Breaking down the Indiana Republican race for US Senate

INDIANAPOLIS — As eyes across the country are watching how the Indiana Senate race unfolds, we dive into what makes it so important to the rest of the nation ahead of the Indiana Republican primary Senate debate hosted by WISH-TV on Sunday night. 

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Laura Wilson, an assistant professor of Political Science at the University of Indianapolis, gave us some perspective leading up to the primary race.

“People are watching this race very closely because it’s seen as a very competitive one. The Democrats have 49 seats in the Senate; of course, our Joe Donnelly is one of those. Republicans are hoping to flip that,” Wilson said.

Among those Republicans hoping to shake up the Senate are businessman and former state Rep. Mike Braun, U.S. Rep. Todd Rokita and U.S. Rep. Luke Messer.

“There’s a lot of money being spent,” Wilson said. 

It’s all in hopes of flipping the seat from Democratic to Republican.

Wilson said U.S. Sen. Joe Donnelly is well aware the change is a possibility. 

“He wants to toe the party line, but he can’t be too close to that because of course that wouldn’t appeal to most Hoosier voters,” Wilson said.

Wilson said Donnelly’s advantage at this point is that he doesn’t have a primary contender.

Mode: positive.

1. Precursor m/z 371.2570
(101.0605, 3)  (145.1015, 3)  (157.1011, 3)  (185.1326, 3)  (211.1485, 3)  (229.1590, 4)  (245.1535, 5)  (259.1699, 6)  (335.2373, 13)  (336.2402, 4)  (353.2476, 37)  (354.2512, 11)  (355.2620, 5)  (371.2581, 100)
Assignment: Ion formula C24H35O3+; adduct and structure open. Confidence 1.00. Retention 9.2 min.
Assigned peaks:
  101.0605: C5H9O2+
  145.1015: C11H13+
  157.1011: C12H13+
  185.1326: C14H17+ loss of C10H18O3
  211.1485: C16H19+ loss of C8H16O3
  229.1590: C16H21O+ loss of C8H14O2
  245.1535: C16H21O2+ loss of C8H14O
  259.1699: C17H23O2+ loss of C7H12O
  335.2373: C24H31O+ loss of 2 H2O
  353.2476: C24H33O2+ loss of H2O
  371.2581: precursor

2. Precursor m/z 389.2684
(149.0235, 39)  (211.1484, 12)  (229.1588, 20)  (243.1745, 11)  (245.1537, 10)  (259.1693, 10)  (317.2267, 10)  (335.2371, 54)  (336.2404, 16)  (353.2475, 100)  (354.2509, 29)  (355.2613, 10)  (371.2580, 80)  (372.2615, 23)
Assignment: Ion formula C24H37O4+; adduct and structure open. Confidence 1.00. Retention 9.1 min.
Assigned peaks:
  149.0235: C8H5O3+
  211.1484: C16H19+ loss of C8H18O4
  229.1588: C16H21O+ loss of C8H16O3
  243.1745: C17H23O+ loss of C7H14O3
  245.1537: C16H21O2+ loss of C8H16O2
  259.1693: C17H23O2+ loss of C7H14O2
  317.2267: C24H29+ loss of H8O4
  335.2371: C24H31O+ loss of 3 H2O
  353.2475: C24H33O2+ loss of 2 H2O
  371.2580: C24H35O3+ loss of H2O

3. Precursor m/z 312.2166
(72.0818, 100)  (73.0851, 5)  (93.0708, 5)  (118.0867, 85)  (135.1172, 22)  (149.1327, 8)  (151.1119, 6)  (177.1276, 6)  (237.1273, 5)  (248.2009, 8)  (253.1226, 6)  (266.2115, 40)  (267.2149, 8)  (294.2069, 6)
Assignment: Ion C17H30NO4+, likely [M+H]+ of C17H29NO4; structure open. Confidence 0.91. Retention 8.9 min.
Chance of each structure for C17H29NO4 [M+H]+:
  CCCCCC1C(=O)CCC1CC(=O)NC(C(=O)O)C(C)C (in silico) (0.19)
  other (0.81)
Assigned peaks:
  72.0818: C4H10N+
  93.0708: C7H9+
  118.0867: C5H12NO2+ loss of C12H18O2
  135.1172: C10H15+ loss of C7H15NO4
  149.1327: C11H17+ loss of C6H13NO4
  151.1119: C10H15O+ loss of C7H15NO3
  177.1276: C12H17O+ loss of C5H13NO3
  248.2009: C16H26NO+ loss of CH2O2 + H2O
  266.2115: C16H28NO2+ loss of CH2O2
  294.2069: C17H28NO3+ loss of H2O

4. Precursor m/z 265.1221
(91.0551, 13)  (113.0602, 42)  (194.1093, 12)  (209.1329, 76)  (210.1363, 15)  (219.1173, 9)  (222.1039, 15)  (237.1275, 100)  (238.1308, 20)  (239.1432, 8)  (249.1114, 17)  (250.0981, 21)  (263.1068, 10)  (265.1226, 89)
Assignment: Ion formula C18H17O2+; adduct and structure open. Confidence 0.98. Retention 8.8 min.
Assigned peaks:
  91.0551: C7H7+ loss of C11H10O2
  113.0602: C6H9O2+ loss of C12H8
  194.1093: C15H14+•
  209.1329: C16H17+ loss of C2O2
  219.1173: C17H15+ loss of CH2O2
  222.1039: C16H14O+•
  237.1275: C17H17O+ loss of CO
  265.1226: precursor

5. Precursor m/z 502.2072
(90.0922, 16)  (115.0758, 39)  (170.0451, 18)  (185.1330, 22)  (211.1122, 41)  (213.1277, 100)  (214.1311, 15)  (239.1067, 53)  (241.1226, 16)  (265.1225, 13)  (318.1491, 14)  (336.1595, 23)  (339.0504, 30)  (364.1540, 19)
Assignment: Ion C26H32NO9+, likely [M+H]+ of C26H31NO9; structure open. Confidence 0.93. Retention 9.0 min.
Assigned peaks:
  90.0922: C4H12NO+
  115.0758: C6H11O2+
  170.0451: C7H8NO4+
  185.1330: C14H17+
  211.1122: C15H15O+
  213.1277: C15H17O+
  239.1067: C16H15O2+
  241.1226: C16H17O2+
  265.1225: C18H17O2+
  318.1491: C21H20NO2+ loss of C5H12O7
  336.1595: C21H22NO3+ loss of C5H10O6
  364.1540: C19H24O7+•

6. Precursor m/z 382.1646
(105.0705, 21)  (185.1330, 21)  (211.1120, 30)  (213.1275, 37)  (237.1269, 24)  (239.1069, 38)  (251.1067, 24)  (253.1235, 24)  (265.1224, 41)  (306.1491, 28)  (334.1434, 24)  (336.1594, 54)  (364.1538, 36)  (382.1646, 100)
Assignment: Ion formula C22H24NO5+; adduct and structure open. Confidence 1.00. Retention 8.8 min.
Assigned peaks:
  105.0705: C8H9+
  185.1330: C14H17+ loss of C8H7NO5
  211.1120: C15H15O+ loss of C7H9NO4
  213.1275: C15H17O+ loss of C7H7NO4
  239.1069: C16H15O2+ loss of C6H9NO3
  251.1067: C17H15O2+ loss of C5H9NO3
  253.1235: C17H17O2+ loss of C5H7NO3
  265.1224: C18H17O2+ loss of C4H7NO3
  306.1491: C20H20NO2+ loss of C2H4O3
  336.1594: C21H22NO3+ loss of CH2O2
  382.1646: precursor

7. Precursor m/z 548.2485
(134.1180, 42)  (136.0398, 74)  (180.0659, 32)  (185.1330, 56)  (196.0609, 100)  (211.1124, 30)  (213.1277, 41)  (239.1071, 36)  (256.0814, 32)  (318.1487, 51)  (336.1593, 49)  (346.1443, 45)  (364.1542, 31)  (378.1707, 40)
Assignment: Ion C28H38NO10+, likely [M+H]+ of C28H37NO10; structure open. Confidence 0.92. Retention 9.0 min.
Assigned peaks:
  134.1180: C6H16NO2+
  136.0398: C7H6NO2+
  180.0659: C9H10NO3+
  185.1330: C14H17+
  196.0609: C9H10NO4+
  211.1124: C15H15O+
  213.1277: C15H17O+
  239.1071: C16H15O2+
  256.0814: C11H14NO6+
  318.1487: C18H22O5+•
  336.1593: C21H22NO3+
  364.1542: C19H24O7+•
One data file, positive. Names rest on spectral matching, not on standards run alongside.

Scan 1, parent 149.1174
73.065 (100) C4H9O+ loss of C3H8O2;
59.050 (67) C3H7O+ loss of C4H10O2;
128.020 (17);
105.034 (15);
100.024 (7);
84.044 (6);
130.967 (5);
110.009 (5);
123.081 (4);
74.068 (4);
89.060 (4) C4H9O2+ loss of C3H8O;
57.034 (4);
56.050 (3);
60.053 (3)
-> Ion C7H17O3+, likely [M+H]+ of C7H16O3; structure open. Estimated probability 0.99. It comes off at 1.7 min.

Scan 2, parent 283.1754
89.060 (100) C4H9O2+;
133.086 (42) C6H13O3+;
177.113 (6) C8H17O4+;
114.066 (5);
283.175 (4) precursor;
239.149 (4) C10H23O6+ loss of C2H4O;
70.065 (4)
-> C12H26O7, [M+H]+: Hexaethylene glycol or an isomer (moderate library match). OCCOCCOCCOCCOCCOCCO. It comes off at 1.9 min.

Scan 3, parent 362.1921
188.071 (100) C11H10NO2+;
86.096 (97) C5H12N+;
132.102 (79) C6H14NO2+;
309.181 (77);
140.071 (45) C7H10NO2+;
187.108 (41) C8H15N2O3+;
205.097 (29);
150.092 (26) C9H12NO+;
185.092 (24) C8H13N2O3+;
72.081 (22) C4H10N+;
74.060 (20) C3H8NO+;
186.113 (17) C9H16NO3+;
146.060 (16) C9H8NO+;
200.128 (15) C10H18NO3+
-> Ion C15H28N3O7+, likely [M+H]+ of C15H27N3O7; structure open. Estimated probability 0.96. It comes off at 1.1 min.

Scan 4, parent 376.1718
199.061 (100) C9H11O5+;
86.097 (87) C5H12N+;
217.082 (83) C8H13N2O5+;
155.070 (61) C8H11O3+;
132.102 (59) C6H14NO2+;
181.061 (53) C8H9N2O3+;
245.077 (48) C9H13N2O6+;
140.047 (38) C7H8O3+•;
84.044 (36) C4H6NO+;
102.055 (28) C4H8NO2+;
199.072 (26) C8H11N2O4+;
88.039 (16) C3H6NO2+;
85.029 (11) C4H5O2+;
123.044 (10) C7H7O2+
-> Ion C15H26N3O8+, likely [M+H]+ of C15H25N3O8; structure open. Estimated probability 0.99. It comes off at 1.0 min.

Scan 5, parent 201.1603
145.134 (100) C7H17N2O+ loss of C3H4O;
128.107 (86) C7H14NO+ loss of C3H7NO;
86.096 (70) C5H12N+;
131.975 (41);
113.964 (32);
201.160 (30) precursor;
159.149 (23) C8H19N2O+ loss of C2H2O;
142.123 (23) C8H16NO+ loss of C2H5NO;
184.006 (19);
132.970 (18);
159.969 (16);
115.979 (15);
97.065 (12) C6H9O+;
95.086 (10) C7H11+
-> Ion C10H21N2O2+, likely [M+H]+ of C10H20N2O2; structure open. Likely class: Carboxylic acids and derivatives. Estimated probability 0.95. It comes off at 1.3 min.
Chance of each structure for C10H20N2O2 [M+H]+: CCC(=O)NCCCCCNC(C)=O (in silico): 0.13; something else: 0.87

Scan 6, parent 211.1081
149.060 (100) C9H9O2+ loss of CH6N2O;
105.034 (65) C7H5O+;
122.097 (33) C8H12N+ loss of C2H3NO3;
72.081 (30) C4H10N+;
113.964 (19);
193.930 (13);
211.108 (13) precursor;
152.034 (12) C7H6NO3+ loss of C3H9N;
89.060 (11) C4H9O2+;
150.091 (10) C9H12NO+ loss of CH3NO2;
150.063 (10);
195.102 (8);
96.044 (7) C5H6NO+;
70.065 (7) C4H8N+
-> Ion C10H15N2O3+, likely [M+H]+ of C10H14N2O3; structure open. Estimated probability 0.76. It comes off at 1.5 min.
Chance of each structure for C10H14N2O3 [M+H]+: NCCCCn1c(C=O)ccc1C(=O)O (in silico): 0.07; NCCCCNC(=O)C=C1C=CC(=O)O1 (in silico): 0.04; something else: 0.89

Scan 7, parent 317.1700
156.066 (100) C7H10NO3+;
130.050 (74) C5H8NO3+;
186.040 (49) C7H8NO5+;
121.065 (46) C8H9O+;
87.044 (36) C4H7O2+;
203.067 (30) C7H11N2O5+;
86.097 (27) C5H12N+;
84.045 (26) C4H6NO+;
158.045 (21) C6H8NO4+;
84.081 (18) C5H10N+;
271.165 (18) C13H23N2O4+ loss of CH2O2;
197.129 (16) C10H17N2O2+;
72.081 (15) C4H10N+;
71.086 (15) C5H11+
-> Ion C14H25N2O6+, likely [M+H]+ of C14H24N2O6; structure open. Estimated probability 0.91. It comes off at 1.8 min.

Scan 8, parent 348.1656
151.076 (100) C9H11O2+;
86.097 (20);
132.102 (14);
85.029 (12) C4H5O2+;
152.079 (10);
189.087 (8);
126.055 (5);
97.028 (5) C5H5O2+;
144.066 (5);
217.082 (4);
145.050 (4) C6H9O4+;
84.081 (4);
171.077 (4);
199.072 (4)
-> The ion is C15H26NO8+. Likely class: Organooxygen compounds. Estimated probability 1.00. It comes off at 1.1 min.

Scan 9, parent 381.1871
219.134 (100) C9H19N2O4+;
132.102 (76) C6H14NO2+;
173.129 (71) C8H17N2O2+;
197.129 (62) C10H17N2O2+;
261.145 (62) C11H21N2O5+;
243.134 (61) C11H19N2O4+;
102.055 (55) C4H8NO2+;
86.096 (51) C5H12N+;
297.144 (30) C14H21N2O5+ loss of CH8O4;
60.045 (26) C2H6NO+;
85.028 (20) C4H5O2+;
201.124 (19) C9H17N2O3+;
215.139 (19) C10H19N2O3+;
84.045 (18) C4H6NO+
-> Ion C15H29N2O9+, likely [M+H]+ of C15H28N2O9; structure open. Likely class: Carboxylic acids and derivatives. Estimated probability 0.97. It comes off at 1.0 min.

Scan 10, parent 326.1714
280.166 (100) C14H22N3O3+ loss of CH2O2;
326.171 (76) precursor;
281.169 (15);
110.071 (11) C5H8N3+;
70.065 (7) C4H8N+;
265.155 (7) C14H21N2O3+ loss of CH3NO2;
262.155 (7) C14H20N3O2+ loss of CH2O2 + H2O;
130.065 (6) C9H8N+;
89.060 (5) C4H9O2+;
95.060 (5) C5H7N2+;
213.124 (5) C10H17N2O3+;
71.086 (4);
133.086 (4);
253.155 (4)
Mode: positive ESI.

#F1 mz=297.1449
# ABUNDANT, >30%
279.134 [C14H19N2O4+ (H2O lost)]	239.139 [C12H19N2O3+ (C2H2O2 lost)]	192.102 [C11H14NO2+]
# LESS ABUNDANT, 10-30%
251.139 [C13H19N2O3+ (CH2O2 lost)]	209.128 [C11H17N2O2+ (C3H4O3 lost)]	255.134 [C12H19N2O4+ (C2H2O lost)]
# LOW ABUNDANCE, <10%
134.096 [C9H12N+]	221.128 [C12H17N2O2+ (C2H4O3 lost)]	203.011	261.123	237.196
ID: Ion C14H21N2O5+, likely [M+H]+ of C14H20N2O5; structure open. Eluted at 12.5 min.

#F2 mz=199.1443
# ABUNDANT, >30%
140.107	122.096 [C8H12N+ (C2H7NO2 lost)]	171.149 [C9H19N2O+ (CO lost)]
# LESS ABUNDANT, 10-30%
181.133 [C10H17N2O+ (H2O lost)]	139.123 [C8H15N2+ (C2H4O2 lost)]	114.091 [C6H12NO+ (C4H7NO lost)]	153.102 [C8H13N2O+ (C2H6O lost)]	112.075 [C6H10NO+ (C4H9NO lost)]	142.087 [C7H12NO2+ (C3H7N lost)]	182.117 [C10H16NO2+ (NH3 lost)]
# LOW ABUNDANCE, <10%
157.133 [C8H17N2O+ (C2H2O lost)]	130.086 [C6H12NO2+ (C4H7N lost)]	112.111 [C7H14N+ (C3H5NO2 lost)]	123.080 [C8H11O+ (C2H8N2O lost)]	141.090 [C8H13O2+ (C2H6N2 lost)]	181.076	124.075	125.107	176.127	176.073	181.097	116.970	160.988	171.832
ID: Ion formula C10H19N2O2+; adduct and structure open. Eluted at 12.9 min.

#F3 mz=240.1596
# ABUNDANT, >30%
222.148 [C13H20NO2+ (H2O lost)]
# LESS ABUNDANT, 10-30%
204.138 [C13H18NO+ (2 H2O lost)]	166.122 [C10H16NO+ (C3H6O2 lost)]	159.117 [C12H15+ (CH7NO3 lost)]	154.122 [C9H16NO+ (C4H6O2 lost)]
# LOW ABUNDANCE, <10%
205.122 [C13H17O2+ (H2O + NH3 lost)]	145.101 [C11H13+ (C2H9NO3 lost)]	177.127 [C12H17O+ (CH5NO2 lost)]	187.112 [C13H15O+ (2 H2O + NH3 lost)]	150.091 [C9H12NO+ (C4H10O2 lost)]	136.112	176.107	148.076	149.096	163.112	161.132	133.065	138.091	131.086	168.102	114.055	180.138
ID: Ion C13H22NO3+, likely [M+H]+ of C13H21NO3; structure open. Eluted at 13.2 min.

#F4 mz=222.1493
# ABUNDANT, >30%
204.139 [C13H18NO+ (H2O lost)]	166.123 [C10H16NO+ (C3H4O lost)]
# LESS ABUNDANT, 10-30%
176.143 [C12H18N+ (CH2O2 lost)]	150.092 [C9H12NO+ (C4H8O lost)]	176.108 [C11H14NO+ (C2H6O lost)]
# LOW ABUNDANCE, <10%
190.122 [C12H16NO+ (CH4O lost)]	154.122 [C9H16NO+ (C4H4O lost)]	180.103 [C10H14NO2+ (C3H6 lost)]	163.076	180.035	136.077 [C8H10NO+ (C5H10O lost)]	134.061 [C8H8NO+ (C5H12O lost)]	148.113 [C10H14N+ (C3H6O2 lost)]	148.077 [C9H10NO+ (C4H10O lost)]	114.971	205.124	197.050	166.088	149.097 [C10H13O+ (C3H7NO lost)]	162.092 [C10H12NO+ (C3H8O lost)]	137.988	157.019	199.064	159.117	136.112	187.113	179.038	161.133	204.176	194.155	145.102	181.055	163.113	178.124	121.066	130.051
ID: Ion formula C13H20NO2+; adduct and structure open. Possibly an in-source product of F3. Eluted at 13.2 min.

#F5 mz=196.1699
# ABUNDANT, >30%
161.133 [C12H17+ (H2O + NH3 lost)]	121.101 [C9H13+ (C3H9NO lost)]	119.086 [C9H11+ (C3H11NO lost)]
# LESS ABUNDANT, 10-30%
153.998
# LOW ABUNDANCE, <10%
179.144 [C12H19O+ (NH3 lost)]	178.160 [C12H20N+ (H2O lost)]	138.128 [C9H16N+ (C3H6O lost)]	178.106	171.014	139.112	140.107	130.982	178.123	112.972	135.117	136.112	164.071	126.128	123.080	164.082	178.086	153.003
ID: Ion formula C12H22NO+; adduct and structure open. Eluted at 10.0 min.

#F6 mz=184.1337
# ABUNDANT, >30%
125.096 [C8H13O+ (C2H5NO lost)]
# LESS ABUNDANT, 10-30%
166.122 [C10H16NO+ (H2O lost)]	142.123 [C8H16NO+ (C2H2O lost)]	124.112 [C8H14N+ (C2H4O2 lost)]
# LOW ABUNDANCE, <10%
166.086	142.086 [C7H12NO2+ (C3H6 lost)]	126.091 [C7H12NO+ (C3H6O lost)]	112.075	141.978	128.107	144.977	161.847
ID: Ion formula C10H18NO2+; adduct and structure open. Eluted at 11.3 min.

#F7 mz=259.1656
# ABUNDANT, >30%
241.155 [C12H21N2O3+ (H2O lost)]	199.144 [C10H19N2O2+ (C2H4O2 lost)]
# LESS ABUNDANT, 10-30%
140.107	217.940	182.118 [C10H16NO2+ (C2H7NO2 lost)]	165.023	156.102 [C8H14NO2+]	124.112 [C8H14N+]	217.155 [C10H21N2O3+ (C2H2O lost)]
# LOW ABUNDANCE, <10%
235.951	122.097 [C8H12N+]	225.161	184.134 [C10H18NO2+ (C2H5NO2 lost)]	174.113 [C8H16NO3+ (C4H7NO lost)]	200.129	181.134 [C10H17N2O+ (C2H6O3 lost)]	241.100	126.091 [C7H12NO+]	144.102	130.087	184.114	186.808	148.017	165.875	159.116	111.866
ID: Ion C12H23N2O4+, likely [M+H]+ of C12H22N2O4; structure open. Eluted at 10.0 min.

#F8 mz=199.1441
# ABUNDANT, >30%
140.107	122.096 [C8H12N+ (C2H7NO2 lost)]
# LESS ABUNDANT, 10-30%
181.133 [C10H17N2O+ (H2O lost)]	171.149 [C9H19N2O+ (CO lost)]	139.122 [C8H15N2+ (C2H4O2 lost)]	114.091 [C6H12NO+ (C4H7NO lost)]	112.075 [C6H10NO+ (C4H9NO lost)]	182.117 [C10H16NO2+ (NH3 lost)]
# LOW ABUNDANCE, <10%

“So he doesn’t really have to spend money right now,” Wilson said.

As for Rokita and Messer, Wilson said: “They’ve been in office for a while, so they have to say, ‘What have they done in the House of Representatives? Why should Hoosiers want to elect them now to the Senate versus just keeping them in the House?”

She said Braun’s challenge is different. 

“Making sure Hoosiers know who he is. Distinguishing himself from Rokita and Messer,” Wilson explained. “(Showing voters) why it’s good to have someone who isn’t already in Congress.” 

Political expert and former WISH-TV Statehouse Bureau Chief Jim Shella said we’re seeing the same thing we saw years ago — Republican candidates trying to “out-conservative one another” or prove they are the most conservative candidate. 

“I think a large part of that is because they’re looking at their base, the Republican party. Who’s going to show out for the primaries? That’s going to be very important. They have to do that right now. Without a doubt, a big challenge though, is whoever wins in May is going to have to make themselves more moderate come November,” Wilson explained.

Wilson said that last part could prove to be a difficult pivot later this year. 

According to Wilson, the candidates are making sure they appeal to their Republican primary voters now because they want to win that race but need to avoid isolating more moderate voters for the November general election.